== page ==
A prickly, hairy annual or multiseasonal herb characterized by flowers with a white, tubular corolla, with reddish brown or occasionally greenish yellow veins on the outside of the tube, sometimes with red dots on the lobes.
Codon royenii is a spreading to erect, annual or multiseasonal herb, up to 1.3 m high. It is characterized by stems and leaves prickly pubescent with spine-like, white or dull yellowish hairs, which are up to 10 mm long. The leaves are stalked (petiolate) with petioles up to 40 mm long. The leaf blade is ovate or ovate-lanceolate, diminishing in size towards the inflorescence, with an obtuse to wedge-shaped (cuneate) base, acute apex and an entire or sinuate-dentate margin.
Flowers are borne in terminal inflorescences from April to September, flower stalks (pedicels) short, calyx with 10 or 12 lobes only fused at base; lobes linear ± 15-20 mm long alternate ones nearly as long as corolla, others slightly shorter, densely hairy and corolla deeply cup-shaped, white with reddish brown veins, sometimes with red dots (lenticel-like protuberances) on lobes, tube cylindric, 20-25 mm long, lobes 10 or 12, shorter than tube, oblong or ovate-elliptic, 5-10 mm long. The species also has 10 or 12 stamens at the base of the corolla, sometimes slightly exceeding it, hirsute filaments, versatile anthers and a persistent style almost as long as the corolla, linear, cleft to almost halfway with simple stigmas.
Fruit: is a 2-valved capsule with scattered dark red dots (lenticel-like protuberances) with fruit stalks up to 15 mm long, many-seeded with seeds globose or irregularly angled and wrinkled (rugose).
Codon royenii is not regarded as a threatened plant species.
Distribution and Habitat
Codon royenii occurs in semidesert and desert parts of Namibia, Northern and the Western Cape. The core distribution area of C. royenii coincides with the winter rainfall Succulent Karoo Region (Van Wyk & Smith 2001), with short extensions into adjacent parts of Namibia and the Northern Cape, areas that receive mainly summer or all-season rainfall. It inhabits sandy flats, dry, sandy river beds, rocky slopes, pockets of gravel between boulders, disturbed places or also occurs along roadsides.
Derivation of name and historical aspects
The genus Codon was established by Linnaeus in 1767. The generic name alludes to the Greek word kodon, a bell (although the flowers do not hang down) and refers to the shape of the flowers of C. royenii which are deeply cup-shaped. C. royenii is named after either David or Adriaan van Royen or both, Dutchmen who associated with Carl Linnaeus during the latter's years in Holland. This striking genus, characterized by prominent white or dull yellowish 'thorns', comprises two species (and possibly a third species), C. royenii L. and C . schenckii Schinz, both endemic to Namibia and South Africa . The genus Codon has traditionally been assigned to the family Hydrophyllaceae, where it seems to be unusual geographically, as the family is otherwise largely restricted to the New World. Similarities in pollen and macromorphological characters between Codon and other members of Boraginaceae indicate that Codon should be placed in a subfamily within Boraginaceae s.l. A subfamily, Codonoideae, was established to accommodate this southern African genus in the Boraginaceae (Retief & Van Wyk 2005).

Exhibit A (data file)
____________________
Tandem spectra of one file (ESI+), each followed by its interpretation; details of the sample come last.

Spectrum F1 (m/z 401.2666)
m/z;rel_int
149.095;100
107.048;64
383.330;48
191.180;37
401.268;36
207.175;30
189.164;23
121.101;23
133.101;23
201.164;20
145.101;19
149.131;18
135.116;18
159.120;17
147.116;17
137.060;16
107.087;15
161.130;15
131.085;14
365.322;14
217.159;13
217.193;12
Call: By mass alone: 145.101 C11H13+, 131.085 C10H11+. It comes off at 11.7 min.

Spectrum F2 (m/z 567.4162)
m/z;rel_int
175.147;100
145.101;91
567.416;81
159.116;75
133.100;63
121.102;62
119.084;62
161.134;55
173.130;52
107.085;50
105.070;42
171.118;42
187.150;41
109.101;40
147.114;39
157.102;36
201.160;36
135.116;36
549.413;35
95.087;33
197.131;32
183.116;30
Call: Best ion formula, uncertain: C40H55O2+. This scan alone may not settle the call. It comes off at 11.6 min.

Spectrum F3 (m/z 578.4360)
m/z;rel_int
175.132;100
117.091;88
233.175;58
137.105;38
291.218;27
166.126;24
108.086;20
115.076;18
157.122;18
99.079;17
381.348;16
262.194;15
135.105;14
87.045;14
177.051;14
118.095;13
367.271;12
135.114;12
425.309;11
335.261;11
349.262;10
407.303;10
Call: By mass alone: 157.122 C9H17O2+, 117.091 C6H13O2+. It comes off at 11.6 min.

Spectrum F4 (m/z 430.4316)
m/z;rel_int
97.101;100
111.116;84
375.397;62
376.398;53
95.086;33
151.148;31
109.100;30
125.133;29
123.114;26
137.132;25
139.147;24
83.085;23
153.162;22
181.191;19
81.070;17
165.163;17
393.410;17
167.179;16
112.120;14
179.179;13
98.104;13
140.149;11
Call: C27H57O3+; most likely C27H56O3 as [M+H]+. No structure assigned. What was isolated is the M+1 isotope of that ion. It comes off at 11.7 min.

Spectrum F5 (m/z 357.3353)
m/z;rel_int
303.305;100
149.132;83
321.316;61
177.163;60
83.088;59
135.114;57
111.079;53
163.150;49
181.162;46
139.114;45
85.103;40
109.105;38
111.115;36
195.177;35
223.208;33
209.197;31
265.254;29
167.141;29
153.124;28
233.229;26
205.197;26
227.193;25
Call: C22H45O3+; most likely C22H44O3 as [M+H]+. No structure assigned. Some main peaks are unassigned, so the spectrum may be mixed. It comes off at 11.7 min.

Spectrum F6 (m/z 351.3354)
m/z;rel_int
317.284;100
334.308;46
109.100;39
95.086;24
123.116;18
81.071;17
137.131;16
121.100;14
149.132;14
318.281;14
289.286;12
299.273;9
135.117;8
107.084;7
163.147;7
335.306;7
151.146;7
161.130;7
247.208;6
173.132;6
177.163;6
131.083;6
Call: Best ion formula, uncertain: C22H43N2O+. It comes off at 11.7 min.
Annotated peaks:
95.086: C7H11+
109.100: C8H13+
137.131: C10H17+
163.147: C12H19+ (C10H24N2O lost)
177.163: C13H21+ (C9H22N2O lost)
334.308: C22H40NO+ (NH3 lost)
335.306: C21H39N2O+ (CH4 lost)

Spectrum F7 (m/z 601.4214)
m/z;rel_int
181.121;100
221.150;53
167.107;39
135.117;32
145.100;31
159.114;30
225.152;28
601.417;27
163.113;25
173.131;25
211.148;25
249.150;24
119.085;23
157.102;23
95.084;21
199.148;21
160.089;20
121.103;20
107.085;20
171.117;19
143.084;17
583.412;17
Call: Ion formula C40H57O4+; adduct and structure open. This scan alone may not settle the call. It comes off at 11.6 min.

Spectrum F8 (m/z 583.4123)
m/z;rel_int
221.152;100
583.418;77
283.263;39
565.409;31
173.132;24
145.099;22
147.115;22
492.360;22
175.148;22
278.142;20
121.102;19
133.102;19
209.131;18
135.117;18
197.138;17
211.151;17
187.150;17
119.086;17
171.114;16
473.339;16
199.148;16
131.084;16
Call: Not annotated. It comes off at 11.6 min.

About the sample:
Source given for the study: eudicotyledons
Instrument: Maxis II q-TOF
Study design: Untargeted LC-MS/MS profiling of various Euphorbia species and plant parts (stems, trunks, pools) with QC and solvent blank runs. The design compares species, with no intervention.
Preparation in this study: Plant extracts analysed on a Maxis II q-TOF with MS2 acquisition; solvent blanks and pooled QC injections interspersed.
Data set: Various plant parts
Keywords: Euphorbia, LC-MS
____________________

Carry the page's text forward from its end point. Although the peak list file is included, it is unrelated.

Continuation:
During the course of research on the wasps and bees of semi-arid areas, Sarah and Fred Gess, two eminent entomologists, observed that what appears at first glance to be the bottom of a C. royenii flower is in fact tightly appressed, hairy staminal filaments curving inwards from the cup walls at 5 mm above the true bottom of the flower. Above this level, the filaments separate and rise upwards and outwards to hold the anthers erect. The flowers are most often visited by a black carpenter bee with rufous legs- Xylocopa lugubris (Apidae: Anthophorinae) and two species of pollen wasps (Vespidae: Masarinae).
The robust carpenter bee flies straight into the flowers with its underside towards the centre of the flower. In doing so it makes contact with the anthers when in the pollen presenting phase, and with the stigmas when in the receptive phase-the perfect pollinator for these flowers. Xylocopa lugubris , which nests in dry, pithy stems, usually of Aloe inflorescences, is widespread in Africa and is therefore available throughout the range of C. royenii.
Unlike the carpenter bee, the two relatively small pollen wasps are not very reliable pollinators as they often drink nectar from a flower without making contact with the anthers or stigmas. The wasps were observed using the flowers of C . royenii also as a shelter for sunning themselves, especially during cool, breezy weather, as well as for courting and mating!
Uses and cultural aspects
Because of its copious nectar (which explains its common name, honey bush), the flowers of Codon royenii are collected by the Nama people as a delicacy (Gess 1999). The predominantly spiny habit may protect the plants against browsing by animals in the very dry areas of southern Africa where they occur. Plants of C. royenii are nonetheless eaten by stock when the plants are young.
Growing Codon royenii
Codon royenii is not grown horticulturally. The attractive flowers of this species present a challenge to the keen gardener!
References and further reading
- Gess, S. 1999. Codon flowers: chalices of hidden nectar. Veld & Flora 85: 30, 31.
- Retief, E. & Van Wyk, A.E. 2005. Codonoideae, a new subfamily based on Codon (Boraginaceae). Bothalia 35: 78, 79.
- Retief, E., Van Wyk, A.E. & Condy, G. 2005. Codon royenii. Flowering Plants of Africa 59: 114-121.
- Van Wyk, A.E. & Smith , G.F. 2001. Regions of floristic endemism in southern Africa : a review with emphasis on succulents. Umdaus Press, Pretoria.